LawTalk Blog

An insider’s view to the Federal Circuit Court

What's it like inside the Federal Circuit Court

A fair trial is one in which the rules of evidence are honoured, a litigant has competent counsel, and the judge enforces the proper courtroom procedures - a trial in which every assumption can be challenged – Harry Browne

As a family lawyer, the courtroom to me is a very familiar place. For my clientele however, the courtroom is often an unfamiliar place, marred by images of shouting, fighting and crying. Due to the influx of American legal drama on our television screens (such as Law and Order SVU and The Good Wife) an idea of what a courtroom looks like and how it operates has often already formed for the client before they have retained me.  

The influences of American television drama have generally formed inaccurate views about the courtroom for the client. The client imagines a seething judge dressed in a wig, lawyers pacing back and forth at the bar table and the client having to sit in a witness box and be intimidated by the opposition. Fortunately our Family Law court system in Australia, namely the Federal Circuit Court and Family Court, adopt a less dramatic and a more sensible approach to court hearings.

Presentation in the courtroom

In Australia, our Federal Circuit Court courtrooms are overseen by Judges of the highest legal intellect and calibre our country can offer. Generally, the Judges of the Federal Circuit Court do not accept outbursts or dramatic displays from the lawyers and the parties to proceedings alike.

"Intimidating, bullying or threatening behaviour is not accepted and can reflect poorly on your case if you choose to exhibit such behaviour."


Hearings are undertaken using respectful and neutral language.  While the counsel (the barrister) for opposing parties are arguing over the competing interests of their respective clients, the argument does not take on a personal context for counsel.

Counsel are expected to treat each other with utmost respect; after all they are colleagues in the same profession. Likewise, the opposing parties are expected to treat each other with respect in the confines of the court house. Intimidating, bullying or threatening behaviour is not accepted and can reflect poorly on your case if you choose to exhibit such behaviour.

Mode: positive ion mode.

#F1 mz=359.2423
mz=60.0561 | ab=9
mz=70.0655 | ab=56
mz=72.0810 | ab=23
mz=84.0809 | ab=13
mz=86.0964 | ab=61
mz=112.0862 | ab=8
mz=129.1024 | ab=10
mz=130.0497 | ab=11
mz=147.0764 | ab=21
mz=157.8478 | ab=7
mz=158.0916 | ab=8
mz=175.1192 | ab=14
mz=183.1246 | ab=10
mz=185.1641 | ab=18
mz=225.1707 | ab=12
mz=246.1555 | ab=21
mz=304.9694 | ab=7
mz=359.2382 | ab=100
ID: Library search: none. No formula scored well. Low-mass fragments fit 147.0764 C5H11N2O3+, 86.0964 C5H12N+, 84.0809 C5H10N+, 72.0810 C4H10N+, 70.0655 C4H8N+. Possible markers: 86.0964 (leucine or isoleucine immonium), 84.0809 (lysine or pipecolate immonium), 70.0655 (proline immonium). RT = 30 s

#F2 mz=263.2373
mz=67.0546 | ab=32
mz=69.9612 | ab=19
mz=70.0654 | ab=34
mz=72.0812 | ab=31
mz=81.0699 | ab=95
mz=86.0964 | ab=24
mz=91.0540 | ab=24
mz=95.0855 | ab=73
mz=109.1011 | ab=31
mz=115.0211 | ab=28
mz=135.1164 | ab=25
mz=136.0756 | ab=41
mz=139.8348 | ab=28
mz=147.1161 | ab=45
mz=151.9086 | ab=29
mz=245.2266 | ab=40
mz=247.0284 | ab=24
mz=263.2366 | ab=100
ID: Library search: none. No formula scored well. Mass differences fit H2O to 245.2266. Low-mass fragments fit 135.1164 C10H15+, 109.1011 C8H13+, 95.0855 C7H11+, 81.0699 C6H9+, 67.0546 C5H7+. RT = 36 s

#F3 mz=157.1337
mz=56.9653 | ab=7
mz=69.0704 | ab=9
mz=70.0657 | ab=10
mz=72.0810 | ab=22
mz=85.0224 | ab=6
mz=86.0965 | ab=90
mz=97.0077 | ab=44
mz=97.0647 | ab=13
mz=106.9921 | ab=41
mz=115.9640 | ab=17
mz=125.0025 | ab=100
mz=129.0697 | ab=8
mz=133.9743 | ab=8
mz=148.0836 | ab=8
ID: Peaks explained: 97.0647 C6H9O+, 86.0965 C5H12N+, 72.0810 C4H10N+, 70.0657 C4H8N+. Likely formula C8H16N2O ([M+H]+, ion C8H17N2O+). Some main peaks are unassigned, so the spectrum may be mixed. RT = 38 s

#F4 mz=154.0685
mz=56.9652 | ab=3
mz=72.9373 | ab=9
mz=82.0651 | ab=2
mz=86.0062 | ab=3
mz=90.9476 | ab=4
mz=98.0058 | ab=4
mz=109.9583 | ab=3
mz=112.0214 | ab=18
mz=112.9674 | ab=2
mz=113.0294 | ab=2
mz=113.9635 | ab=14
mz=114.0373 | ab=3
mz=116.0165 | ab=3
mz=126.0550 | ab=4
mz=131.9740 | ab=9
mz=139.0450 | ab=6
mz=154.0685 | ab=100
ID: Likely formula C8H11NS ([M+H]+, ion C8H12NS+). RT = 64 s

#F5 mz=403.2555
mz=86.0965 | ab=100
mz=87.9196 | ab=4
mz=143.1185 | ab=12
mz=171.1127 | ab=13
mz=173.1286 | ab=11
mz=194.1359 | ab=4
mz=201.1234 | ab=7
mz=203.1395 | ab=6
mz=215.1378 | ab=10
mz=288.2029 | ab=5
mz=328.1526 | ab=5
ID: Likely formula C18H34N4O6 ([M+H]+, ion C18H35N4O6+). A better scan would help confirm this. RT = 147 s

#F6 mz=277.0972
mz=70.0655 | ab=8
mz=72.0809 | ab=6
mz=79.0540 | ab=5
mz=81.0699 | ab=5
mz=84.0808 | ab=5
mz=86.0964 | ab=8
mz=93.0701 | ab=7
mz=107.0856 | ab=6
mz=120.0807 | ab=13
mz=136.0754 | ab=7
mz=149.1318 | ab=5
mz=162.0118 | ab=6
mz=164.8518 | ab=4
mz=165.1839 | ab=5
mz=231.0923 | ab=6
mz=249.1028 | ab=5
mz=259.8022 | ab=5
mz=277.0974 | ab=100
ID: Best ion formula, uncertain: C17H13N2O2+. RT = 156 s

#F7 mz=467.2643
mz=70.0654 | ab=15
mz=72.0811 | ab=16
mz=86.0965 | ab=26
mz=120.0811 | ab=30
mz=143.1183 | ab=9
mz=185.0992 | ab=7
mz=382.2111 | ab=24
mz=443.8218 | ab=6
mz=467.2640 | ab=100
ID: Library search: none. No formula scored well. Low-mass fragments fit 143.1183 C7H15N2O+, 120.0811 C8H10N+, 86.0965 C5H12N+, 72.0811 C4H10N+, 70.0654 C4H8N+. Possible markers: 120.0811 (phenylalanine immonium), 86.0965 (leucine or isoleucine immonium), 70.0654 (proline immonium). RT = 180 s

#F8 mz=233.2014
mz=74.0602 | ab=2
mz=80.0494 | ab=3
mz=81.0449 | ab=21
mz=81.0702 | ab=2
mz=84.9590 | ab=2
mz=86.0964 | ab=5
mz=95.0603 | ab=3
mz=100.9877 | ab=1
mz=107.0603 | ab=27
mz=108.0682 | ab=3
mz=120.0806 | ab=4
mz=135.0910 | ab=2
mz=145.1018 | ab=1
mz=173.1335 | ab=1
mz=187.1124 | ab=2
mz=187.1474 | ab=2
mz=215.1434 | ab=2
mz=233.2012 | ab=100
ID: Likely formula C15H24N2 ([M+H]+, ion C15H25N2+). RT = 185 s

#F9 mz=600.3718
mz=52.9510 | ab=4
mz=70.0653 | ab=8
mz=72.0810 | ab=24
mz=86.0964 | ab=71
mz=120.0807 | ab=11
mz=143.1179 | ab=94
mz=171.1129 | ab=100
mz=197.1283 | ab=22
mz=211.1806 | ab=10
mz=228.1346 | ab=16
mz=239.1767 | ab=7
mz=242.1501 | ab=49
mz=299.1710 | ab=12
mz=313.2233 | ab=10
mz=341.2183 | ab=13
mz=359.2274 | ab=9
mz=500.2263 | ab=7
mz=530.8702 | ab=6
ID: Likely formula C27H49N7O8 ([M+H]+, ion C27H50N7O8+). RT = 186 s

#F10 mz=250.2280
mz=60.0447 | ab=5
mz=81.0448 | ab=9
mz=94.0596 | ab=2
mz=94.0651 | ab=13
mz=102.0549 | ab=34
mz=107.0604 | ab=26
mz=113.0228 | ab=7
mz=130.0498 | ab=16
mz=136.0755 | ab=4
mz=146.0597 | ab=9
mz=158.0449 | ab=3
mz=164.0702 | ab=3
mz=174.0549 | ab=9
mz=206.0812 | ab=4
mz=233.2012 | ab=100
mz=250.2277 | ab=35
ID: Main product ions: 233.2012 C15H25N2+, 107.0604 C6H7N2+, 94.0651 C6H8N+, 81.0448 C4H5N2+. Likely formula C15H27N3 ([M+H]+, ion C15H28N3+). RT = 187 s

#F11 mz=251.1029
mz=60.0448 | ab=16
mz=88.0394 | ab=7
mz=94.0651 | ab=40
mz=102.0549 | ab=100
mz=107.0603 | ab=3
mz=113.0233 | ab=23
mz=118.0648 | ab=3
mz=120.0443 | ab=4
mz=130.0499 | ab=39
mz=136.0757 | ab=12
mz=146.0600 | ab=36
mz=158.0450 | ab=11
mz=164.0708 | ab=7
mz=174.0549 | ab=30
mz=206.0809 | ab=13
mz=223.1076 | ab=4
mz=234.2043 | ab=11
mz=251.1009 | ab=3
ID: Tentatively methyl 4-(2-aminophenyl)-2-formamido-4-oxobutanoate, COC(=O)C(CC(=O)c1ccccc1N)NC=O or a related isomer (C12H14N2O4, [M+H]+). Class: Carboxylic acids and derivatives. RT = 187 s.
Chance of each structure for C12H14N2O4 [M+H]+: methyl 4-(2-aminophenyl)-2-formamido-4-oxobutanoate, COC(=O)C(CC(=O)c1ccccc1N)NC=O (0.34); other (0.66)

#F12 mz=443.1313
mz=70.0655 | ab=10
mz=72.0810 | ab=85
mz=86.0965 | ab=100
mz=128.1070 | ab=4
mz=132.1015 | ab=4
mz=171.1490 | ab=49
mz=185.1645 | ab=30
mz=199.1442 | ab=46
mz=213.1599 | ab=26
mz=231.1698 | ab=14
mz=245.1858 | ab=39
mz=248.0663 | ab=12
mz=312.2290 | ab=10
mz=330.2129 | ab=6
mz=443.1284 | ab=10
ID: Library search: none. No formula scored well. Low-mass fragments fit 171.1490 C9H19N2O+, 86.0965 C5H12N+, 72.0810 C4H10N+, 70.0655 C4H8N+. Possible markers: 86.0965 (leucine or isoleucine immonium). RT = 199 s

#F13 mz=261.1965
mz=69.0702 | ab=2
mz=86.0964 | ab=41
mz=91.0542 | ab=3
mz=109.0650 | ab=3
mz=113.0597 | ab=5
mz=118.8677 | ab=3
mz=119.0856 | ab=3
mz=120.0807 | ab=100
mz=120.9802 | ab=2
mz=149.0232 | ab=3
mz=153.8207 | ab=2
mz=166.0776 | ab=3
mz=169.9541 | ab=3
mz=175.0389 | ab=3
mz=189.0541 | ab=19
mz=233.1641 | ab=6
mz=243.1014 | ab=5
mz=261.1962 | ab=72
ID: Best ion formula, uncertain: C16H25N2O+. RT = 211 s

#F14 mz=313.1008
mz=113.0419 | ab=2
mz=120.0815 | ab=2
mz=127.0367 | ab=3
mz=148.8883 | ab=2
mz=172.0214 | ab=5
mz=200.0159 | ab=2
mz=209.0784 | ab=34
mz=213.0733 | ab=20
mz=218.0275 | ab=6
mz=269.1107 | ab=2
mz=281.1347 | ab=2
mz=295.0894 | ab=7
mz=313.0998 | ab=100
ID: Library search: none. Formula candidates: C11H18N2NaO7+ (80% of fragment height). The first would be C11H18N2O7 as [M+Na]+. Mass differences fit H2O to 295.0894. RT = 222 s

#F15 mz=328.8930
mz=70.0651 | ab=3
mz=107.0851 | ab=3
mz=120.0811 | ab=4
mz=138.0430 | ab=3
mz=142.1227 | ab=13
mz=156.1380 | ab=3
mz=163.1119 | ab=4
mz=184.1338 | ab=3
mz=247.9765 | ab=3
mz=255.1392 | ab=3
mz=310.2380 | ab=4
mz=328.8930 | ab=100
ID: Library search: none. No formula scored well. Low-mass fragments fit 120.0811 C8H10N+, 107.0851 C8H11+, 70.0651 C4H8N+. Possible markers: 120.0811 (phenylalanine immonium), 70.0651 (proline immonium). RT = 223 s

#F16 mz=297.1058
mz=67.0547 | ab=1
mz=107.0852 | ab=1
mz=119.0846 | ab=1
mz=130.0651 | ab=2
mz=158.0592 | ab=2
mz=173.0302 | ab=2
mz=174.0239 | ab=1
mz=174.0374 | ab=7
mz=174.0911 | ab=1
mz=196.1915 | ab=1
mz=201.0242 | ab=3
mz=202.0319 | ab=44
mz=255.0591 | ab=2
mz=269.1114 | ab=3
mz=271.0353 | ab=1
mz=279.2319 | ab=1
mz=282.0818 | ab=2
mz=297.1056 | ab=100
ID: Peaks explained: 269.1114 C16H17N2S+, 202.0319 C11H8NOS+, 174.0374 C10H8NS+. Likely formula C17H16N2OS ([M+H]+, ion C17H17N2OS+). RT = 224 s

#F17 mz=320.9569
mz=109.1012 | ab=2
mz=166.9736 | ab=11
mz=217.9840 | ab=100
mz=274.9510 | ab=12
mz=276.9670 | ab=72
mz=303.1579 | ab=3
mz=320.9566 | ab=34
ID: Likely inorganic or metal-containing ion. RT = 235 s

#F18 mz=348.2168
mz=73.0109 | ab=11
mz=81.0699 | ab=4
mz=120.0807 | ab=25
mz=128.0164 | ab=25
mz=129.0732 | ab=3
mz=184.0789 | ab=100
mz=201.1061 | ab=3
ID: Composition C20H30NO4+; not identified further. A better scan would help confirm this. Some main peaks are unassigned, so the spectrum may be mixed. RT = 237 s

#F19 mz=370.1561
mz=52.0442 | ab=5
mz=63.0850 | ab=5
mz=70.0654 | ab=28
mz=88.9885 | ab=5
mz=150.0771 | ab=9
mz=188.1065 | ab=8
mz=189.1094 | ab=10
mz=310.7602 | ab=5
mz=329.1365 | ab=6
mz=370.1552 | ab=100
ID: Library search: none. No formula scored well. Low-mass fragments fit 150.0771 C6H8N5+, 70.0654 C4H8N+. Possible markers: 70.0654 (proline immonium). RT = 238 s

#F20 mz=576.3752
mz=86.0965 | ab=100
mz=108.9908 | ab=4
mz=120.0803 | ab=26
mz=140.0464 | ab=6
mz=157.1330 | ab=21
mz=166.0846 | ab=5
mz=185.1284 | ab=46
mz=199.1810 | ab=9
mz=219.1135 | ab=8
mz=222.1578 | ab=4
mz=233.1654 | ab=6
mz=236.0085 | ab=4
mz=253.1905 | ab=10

With respect to presentation in a physical sense, counsel is only required to wear robes during a trial. For all other hearings, counsel wears business attire and corporate wear. For the client, it is important to dress in a neat and presentable fashion when attending for your matter in court. The court house has a conservative atmosphere and it is not advisable to wear thongs, shorts, tight skirts, show off tattoos or wear hats.

Witness Box

Many of my clients who initiate Family Court proceedings presume that they will be sitting in a witness box at the first court hearing. They further presume that a long drawn out argument will ensue in a dramatic fashion.

Often my clients are disappointed when I advise them that their first court hearing, known as a “First Return Date”, is a short, concise hearing that provides the court with an opportunity to diarise future dates for important steps in the legal process (ie: mediation, the obtaining of reports or times in which the parties have to file particular documents). or in urgent cases argument is usually less than 30 minutes.

While the client is expected to attend court at the First Return Date, they are not expected to sit in a witness box or stand up and speak. They sit in the gallery while their counsel approaches the bar table and speaks directly with the judge and with opposing counsel. All of the speaking occurs between counsel and the judge. The only opportunity the client will have to speak in a witness box is if their matter is listed for a trial, or for an interim argument where their evidence is specifically required.


The Federal Circuit Court is a highly secure facility. Based on the fact that the Federal Circuit Court handles Family Law matters which often involve domestic violence and people who are in highly stressful and emotional situations, it is imperative that their facility provides all its visitors with a safe environment.

Upon entering the Federal Circuit Court all persons, including counsel, must pass through a metal detector and have their bags searched. This is to ensure that no sharp objects or flammable liquids are permitted into the Federal Circuit Court courthouse.

The Federal Circuit Court offers secure rooms to those litigants who have Intervention Orders against the other party. A secure room must be booked well in advance to the court hearing. A security guard will meet you at the front of the court house and will escort the protected person to and from the secure room. The secure rooms have no locks and are only accessible via swipe card, which are only held by court security.

There is a constant presence of security guards in the Federal Circuit Court. Consequently, it is exceedingly rare for litigants to misbehave or display violent tendencies.

Our Federal Circuit is certainly not to be confused with the dramatic arena displayed in American legal dramas. Thankfully, the Federal Circuit Court is a measured, considered and safe forum in which a great volume of family law issues are equitably resolved.

Please note, this Blog is posted in Adelaide, South Australia by Andersons Solicitors. It relates to Australian Federal legislation. Andersons Solicitors is a medium sized law firm servicing metropolitan Adelaide and regional South Australia across all areas of law for individuals and businesses.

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